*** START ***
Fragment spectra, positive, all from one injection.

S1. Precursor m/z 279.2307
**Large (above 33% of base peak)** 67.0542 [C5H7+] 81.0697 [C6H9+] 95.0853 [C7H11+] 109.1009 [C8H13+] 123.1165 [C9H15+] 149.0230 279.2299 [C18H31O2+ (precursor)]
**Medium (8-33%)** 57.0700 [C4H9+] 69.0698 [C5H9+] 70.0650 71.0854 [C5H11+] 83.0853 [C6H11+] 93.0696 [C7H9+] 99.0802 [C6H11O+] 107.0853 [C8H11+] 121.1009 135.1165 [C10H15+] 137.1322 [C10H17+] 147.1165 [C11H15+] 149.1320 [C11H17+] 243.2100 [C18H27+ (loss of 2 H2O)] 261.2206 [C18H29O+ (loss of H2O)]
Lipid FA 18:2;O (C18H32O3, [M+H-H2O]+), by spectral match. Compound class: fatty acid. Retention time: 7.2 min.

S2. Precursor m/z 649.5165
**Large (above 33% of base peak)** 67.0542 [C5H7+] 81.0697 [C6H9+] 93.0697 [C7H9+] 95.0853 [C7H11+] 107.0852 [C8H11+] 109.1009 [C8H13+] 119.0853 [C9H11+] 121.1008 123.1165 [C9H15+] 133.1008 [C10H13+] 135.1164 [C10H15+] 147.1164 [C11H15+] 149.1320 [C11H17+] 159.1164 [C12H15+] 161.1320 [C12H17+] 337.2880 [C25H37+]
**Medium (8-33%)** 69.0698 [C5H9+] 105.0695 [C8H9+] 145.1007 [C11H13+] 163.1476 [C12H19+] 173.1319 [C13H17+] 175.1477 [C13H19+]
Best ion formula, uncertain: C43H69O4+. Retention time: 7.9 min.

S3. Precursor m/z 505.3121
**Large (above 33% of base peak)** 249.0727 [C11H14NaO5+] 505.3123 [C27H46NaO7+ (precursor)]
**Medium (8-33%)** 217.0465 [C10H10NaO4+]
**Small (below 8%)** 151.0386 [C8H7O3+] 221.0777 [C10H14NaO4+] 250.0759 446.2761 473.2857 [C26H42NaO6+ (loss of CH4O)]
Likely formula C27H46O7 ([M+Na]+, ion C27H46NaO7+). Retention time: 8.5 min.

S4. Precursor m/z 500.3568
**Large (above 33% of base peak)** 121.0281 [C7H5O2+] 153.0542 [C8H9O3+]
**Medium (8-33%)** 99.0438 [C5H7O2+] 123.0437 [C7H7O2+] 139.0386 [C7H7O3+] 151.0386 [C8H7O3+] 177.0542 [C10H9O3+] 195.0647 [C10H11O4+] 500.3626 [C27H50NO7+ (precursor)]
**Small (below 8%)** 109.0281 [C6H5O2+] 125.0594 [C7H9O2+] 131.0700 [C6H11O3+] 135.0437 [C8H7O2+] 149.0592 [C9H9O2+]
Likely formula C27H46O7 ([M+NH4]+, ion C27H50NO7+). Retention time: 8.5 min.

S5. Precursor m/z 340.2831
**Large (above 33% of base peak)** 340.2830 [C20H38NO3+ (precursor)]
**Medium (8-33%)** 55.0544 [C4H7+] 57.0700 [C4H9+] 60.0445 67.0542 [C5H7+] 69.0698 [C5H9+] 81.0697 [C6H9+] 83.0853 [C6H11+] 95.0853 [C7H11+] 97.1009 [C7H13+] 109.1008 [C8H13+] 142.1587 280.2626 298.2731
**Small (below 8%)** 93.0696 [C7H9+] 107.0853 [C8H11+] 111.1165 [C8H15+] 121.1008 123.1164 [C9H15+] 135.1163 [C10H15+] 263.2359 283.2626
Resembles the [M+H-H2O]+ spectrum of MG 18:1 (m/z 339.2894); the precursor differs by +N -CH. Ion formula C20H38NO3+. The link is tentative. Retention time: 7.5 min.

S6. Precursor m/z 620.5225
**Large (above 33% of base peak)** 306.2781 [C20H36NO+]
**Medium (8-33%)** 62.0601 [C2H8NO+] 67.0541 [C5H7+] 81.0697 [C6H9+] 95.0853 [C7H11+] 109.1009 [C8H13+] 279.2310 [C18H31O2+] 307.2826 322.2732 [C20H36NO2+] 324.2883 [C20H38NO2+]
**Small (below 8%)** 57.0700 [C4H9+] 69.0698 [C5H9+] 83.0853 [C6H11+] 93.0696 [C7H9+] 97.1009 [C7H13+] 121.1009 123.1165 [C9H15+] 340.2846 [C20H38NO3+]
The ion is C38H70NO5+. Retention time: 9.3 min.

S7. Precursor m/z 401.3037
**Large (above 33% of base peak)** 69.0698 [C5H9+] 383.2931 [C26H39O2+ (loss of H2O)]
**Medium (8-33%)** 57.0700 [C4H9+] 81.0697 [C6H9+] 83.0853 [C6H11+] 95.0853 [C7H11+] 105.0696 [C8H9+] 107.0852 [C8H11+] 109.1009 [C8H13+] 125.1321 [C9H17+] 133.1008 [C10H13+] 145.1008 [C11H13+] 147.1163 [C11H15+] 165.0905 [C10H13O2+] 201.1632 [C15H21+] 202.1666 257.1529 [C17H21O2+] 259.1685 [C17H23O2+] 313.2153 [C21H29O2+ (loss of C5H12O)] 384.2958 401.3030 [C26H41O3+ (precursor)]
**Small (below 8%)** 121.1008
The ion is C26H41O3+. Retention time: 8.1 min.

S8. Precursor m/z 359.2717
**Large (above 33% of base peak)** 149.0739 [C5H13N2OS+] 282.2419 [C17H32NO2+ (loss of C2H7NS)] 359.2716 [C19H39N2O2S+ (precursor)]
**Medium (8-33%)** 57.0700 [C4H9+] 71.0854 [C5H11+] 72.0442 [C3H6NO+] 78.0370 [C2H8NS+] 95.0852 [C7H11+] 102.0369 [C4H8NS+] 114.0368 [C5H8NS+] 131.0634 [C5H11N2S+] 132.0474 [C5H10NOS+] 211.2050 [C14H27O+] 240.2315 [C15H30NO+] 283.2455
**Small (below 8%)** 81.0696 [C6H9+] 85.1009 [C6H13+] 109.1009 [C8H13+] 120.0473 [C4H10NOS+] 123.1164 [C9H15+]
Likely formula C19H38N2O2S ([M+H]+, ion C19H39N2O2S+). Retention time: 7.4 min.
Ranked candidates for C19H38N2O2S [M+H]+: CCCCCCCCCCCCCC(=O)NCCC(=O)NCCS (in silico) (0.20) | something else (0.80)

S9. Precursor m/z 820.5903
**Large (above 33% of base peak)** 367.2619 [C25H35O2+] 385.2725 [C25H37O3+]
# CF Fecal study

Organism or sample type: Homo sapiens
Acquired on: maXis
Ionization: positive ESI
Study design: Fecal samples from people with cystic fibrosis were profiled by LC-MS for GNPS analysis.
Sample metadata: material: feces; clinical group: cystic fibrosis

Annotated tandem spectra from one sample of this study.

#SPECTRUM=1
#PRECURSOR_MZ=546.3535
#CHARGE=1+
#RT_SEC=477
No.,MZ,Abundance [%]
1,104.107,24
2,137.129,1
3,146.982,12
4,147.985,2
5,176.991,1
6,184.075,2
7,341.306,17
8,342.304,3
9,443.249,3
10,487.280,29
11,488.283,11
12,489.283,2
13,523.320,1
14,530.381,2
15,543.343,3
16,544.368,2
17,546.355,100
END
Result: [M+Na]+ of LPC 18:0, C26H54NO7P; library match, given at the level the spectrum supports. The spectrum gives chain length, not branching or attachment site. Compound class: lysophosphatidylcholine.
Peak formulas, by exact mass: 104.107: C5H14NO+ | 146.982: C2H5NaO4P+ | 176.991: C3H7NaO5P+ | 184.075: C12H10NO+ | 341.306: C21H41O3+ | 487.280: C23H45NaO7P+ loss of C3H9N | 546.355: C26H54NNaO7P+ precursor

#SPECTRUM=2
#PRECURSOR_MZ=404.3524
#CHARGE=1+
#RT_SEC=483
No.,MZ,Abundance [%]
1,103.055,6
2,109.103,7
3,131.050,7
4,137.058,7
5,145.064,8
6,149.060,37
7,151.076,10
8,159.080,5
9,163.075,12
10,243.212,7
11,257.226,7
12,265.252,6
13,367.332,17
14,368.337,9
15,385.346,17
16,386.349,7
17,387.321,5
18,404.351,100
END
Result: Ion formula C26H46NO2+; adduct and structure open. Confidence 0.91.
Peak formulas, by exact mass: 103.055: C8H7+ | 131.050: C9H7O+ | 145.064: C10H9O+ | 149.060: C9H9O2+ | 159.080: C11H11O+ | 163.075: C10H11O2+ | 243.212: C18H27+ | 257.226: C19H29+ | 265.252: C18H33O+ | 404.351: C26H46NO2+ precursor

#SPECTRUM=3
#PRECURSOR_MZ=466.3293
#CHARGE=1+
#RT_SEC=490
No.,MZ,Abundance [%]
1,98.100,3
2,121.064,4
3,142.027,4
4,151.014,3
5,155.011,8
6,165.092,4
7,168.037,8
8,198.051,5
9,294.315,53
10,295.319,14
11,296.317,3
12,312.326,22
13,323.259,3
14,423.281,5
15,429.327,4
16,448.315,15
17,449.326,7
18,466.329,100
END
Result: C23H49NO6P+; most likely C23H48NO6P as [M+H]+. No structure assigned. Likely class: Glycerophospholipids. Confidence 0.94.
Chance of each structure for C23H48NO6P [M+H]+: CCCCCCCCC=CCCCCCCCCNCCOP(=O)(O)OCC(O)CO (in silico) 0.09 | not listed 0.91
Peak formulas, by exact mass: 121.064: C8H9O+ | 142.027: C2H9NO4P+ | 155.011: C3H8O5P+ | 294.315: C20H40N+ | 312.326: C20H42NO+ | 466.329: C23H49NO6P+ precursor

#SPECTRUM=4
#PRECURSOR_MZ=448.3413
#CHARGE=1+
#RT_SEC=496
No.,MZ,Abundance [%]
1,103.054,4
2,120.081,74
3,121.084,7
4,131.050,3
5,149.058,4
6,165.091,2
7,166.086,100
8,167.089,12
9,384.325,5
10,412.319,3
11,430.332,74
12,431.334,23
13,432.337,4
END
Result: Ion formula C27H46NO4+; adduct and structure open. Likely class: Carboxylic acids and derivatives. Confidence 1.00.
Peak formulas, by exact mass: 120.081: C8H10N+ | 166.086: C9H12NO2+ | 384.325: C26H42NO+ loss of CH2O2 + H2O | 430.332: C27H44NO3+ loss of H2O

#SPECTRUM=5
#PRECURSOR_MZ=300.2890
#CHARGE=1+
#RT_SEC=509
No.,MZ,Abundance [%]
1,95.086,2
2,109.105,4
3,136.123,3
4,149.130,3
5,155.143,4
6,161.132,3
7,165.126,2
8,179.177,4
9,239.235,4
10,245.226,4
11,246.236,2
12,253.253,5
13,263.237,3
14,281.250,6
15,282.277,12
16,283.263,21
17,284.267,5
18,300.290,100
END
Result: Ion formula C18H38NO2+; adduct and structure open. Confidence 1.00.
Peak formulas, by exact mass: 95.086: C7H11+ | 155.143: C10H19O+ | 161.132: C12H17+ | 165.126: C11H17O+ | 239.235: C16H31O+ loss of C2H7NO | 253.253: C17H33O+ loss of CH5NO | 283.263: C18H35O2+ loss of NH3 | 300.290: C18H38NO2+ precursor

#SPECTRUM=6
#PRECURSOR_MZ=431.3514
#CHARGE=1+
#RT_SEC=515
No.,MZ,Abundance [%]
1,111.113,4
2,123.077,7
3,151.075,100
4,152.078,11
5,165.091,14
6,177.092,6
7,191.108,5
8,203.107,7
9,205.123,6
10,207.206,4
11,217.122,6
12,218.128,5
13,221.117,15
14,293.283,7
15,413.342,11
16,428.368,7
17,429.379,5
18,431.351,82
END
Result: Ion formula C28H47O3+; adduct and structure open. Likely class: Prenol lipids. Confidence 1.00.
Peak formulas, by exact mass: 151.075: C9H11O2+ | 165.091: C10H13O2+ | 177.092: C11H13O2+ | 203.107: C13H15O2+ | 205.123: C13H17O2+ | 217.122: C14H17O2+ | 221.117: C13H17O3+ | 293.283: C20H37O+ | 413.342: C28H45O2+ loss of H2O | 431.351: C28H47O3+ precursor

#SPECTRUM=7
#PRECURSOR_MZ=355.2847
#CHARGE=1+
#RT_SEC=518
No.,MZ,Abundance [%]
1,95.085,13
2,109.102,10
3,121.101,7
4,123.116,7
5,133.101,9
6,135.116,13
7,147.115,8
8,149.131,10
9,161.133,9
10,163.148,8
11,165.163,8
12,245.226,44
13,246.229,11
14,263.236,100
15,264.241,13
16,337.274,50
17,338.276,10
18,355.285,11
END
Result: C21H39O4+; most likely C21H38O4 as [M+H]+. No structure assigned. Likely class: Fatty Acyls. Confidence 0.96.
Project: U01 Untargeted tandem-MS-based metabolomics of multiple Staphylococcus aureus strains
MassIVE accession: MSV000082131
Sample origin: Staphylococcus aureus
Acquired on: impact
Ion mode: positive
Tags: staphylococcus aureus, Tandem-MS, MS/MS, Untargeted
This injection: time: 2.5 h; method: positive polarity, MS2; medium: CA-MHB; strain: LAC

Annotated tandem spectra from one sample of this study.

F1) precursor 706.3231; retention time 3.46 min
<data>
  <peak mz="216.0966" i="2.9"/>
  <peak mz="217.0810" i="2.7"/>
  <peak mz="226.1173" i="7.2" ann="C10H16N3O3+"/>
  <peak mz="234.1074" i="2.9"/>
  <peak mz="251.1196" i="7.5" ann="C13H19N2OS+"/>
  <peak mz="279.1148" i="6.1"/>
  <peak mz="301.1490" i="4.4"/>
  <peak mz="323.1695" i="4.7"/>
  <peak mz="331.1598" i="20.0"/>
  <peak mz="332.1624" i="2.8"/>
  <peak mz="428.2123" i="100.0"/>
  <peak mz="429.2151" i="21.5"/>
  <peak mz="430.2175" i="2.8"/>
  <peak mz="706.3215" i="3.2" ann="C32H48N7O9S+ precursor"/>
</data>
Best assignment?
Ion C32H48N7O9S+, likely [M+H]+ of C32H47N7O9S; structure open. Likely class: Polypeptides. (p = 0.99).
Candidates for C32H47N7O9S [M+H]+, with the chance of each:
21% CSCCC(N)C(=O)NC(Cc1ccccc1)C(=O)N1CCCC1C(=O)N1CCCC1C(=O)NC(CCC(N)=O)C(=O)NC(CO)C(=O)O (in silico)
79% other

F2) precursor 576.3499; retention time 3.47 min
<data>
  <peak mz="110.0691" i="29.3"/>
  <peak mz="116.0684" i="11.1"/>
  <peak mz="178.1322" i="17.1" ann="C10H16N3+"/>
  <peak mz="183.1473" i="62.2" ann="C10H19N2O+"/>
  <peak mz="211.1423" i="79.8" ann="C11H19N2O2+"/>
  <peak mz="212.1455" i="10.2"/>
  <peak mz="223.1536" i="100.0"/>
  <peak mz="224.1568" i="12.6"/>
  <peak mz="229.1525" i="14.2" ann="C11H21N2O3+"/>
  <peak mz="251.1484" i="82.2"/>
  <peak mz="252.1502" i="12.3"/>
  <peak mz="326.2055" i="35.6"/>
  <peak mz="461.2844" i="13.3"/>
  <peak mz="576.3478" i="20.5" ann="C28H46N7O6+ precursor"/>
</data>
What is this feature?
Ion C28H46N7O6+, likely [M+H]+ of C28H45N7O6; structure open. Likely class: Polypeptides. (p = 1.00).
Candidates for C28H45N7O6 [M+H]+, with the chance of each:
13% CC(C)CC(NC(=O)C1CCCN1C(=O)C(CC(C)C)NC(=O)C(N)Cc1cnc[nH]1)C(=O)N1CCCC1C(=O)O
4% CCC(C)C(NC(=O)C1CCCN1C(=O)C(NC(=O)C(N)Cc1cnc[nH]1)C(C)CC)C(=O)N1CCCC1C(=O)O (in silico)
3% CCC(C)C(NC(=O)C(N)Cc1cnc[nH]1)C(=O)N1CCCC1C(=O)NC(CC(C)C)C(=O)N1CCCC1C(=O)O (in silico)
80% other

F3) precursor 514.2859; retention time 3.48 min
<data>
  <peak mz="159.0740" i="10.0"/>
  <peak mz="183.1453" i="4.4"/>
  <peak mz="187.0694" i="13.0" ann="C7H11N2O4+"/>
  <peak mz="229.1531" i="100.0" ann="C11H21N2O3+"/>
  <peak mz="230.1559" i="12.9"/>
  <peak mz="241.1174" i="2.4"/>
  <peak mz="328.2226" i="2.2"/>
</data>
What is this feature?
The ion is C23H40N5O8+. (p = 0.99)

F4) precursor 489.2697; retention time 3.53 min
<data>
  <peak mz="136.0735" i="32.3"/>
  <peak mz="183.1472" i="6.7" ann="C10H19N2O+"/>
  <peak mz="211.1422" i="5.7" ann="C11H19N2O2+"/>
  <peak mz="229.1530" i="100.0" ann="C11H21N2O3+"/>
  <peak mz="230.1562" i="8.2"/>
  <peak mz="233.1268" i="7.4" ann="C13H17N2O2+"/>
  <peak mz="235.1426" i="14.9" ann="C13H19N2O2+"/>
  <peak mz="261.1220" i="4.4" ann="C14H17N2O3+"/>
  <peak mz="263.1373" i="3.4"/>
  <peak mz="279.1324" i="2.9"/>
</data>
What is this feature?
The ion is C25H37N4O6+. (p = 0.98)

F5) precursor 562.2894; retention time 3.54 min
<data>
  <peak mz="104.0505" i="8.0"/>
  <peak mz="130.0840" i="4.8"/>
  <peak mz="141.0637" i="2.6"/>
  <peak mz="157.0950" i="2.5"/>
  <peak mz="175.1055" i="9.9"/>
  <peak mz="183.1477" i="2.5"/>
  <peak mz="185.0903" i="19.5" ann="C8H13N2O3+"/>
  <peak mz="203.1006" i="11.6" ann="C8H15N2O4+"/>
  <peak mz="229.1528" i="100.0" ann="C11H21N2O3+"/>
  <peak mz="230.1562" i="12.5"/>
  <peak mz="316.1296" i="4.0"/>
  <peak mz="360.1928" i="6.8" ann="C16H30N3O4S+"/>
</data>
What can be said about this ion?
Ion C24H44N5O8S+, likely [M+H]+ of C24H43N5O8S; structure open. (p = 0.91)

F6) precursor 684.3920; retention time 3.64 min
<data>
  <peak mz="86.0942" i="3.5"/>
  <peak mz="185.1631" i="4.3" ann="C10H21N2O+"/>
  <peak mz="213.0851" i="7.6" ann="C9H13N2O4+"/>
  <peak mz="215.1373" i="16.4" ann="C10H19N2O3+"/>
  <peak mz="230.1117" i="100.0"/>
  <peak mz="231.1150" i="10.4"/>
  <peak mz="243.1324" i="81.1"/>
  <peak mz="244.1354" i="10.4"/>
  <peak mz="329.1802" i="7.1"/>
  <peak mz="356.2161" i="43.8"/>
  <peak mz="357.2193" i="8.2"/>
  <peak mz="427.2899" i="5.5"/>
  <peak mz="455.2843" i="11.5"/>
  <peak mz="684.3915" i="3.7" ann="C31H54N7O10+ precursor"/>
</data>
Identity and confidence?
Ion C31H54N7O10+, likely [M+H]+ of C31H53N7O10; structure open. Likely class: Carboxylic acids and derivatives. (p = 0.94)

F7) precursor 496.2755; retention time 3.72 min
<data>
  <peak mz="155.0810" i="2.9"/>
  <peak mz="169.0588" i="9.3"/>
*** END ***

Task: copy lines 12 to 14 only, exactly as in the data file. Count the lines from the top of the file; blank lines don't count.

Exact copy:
**Medium (8-33%)** 217.0465 [C10H10NaO4+]
**Small (below 8%)** 151.0386 [C8H7O3+] 221.0777 [C10H14NaO4+] 250.0759 446.2761 473.2857 [C26H42NaO6+ (loss of CH4O)]
Likely formula C27H46O7 ([M+Na]+, ion C27H46NaO7+). Retention time: 8.5 min.